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Approaches to Middle English

Variation, Contact and Change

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Edited By Juan Camilo Conde-Silvestre and Javier Calle-Martín

This volume contains a selection of papers presented at the 8 th International Conference of Middle English, held in Spain at the University of Murcia in 2013. The contributions embrace a variety of research topics and approaches, with a particular interest in multilingualism, multidialectalism and language contact in medieval England, together with other more linguistically-oriented approaches on the phonology, syntax, morphology, semantics and pragmatics of Middle English. The volume gives a specialized stance on various aspects of the Middle English language and reveals how the interdisciplinary confluence of different approaches can shed light on manifold evidences of variation, contact and change in the period.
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There are wenches and sluts but no traces of cats or bats: On characteristics of the Middle English conceptualisation patterns within the conceptual category Fallen Woman: Božena Duda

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Božena DudaUniversity of Rzeszow

There are wenches and sluts but no traces of cats or bats: On characteristics of the Middle English conceptualisation patterns within the conceptual category FALLEN WOMAN1

1.Introduction

The phenomenon of sex for sale has been an integral part of human civilisation since antiquity. Lexicographic sources vary as to the quantitative value of historical synonyms of prostitute. For example, Schulz (1975: 72), following Farmer and Henley (1965), argues that there have been around five hundred lexical items in the lexico-semantic system of English which have been used in the sense ‘prostitute’. The majority of the historical synonyms of prostitute are either auspicious or inauspicious in their illocutionary force. This paper aims at analysing whether all mechanisms that may be involved in the formation of cover terms in general (structural, semantic and rhetorical devices) were at work in the formation of Middle English synonyms of prostitute, especially when compared with the mechanisms working in the Early Modern English, Late Modern English and Present-day English periods.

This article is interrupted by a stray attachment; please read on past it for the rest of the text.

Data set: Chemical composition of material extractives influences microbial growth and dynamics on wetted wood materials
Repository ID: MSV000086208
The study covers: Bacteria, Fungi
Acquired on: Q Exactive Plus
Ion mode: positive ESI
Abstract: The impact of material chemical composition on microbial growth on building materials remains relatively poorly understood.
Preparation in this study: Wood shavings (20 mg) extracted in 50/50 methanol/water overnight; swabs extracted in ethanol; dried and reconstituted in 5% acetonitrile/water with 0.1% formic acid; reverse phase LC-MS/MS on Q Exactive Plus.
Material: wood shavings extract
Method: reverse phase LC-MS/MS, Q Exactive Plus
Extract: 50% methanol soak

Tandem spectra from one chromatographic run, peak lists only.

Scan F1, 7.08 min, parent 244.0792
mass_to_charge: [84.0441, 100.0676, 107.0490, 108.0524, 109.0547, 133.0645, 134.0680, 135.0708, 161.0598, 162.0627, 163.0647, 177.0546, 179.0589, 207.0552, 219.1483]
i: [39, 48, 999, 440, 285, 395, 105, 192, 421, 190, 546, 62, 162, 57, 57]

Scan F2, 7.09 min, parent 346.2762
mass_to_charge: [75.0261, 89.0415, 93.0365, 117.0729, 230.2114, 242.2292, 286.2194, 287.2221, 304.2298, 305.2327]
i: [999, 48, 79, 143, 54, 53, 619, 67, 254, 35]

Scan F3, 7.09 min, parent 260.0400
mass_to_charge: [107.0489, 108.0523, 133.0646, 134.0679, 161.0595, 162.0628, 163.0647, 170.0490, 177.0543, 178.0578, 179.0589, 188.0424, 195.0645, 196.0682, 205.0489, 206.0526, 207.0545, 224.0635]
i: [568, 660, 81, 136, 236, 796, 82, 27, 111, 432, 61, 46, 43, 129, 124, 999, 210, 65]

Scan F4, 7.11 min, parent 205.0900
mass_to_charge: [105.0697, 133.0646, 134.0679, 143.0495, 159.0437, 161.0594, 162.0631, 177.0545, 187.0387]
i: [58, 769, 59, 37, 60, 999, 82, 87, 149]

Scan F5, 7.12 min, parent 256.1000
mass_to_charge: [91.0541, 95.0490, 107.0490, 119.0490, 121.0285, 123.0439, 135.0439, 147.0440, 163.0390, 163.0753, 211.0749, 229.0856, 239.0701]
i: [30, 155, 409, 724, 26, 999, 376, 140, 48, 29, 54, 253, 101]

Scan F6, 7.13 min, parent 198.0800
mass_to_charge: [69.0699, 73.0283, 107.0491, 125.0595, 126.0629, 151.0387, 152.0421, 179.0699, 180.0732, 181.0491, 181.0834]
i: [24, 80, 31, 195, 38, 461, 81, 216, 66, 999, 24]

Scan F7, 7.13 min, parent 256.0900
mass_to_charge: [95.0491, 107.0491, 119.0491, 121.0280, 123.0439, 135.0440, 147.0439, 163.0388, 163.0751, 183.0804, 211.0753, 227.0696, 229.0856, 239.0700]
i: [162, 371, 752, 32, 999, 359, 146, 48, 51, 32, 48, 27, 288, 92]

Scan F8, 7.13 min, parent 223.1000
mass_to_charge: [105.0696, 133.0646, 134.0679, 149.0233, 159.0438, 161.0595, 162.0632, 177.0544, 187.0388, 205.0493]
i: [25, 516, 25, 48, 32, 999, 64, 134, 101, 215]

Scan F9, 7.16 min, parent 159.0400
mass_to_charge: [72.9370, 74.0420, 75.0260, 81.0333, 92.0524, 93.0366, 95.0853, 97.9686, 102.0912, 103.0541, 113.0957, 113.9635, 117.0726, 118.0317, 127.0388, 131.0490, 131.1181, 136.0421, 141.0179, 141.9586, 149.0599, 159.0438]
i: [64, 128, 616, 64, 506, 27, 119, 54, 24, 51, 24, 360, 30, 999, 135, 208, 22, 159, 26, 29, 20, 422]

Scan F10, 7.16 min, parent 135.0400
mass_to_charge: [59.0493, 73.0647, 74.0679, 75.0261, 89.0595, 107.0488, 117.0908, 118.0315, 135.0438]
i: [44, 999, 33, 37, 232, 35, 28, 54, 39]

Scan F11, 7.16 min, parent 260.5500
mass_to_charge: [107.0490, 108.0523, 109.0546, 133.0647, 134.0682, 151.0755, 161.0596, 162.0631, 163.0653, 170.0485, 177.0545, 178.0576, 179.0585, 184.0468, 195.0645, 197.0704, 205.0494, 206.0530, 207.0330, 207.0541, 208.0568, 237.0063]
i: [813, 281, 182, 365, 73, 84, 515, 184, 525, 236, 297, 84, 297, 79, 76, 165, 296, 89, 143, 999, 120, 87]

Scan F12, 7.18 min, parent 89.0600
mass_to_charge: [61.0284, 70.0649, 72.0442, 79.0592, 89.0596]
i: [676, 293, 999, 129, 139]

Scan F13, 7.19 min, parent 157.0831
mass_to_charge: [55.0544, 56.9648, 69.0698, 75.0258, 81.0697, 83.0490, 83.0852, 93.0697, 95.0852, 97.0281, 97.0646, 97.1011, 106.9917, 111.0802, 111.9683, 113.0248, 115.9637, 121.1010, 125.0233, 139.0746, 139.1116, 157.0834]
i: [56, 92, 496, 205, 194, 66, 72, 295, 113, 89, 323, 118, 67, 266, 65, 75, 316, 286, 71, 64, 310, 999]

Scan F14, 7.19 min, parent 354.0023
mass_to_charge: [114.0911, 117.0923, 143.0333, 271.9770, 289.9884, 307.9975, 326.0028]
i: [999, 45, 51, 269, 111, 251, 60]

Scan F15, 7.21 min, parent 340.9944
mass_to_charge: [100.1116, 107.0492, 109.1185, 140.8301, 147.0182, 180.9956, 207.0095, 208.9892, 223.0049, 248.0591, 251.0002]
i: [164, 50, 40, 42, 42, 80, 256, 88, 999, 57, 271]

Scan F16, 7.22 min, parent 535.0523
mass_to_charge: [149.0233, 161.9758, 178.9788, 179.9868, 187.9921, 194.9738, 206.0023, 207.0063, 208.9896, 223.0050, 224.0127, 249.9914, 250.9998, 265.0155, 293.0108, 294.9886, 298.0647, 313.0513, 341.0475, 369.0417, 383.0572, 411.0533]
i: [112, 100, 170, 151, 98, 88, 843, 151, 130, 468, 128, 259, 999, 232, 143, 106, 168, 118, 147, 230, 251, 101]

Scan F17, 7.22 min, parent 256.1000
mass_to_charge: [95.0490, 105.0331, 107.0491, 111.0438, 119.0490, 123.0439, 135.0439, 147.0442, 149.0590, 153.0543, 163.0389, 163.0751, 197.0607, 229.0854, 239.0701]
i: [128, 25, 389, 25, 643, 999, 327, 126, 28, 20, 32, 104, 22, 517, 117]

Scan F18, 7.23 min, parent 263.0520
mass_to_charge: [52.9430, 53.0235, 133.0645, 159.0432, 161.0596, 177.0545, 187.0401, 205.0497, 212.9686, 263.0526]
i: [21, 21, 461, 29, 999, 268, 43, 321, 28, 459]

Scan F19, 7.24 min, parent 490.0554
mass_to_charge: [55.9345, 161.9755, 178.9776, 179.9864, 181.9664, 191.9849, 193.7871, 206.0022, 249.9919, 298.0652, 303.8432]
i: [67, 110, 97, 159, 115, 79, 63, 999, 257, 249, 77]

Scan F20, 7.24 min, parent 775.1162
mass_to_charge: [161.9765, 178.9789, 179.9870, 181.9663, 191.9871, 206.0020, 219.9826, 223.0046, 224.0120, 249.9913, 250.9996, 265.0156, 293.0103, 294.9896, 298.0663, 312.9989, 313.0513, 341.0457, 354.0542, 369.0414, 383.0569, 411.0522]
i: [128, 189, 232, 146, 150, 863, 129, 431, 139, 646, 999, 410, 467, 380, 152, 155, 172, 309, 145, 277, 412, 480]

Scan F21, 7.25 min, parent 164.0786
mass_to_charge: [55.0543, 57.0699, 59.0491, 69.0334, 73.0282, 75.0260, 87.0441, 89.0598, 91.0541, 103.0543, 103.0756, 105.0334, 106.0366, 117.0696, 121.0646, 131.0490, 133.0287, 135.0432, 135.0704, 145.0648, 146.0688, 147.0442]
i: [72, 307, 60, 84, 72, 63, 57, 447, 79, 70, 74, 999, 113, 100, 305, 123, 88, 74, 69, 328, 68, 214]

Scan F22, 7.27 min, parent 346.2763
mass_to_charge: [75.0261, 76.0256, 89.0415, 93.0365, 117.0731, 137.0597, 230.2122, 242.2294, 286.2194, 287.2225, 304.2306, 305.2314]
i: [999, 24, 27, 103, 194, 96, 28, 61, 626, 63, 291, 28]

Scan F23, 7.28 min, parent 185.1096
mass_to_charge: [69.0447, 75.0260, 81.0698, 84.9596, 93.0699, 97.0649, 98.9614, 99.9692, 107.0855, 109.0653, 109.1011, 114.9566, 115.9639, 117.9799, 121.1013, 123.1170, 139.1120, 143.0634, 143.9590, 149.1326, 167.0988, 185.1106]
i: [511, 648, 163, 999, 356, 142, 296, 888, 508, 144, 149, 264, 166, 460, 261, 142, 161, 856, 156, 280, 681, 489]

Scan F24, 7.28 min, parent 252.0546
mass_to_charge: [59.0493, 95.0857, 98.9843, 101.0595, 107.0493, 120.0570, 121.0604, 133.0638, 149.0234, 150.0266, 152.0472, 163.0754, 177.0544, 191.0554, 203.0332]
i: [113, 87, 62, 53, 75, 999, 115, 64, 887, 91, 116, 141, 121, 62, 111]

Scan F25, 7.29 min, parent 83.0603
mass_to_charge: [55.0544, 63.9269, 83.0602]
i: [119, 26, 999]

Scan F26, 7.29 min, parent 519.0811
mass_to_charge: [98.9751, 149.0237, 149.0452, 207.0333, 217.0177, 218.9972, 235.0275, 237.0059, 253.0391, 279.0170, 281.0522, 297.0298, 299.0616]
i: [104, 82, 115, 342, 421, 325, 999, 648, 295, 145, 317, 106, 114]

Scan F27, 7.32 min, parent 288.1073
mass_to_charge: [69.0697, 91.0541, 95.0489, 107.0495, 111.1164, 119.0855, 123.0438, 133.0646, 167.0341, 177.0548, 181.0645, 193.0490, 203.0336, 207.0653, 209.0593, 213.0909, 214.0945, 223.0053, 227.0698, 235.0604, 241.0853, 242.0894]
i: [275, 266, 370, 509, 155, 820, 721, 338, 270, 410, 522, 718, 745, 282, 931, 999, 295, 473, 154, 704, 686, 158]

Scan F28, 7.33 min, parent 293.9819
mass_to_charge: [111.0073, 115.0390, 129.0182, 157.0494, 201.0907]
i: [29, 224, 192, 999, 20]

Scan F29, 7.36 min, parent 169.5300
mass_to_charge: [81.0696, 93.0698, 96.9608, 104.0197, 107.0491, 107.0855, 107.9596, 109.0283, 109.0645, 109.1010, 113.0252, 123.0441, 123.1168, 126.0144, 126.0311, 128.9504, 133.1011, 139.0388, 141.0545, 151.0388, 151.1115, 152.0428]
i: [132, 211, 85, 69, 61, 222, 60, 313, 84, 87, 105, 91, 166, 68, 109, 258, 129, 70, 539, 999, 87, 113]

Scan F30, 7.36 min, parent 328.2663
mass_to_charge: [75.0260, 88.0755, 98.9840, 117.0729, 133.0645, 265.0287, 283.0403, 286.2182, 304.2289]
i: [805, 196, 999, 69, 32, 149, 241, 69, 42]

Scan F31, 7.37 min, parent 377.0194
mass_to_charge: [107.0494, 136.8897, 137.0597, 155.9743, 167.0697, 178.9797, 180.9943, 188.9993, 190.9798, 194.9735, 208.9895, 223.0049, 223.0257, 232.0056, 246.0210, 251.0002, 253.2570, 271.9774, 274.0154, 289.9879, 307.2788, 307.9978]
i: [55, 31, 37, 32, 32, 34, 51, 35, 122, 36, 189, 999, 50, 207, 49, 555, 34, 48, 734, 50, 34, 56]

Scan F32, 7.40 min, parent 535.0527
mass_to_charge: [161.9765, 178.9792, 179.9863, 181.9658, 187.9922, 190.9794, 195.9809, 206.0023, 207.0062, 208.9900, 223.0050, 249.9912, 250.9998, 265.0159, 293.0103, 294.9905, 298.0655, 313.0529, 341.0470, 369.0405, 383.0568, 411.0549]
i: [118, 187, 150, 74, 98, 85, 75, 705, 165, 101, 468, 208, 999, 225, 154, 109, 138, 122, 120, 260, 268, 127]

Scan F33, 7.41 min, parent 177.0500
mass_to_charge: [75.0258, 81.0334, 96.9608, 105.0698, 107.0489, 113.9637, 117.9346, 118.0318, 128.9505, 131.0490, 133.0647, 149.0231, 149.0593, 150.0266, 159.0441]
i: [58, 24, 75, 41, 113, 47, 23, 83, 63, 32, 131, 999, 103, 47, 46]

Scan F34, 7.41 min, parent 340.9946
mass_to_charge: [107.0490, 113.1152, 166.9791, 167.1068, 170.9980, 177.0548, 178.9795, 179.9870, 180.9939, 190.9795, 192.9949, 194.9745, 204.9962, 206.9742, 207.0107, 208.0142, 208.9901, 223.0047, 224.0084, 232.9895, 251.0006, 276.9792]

The analysis of the mechanisms involved in the formation of Middle English synonyms of prostitute shows that such formative mechanisms as circumlocution, eponymy, metonymy and zoosemy (animal metaphor) are virtually non-existent, while borrowing and, to a lesser extent, understatement are relatively common. In contrast, in Early Modern English, for example, the growth in the productivity of the mechanism of zoosemy, metonymy and eponymy is observable with the continuous working of the processes of borrowing...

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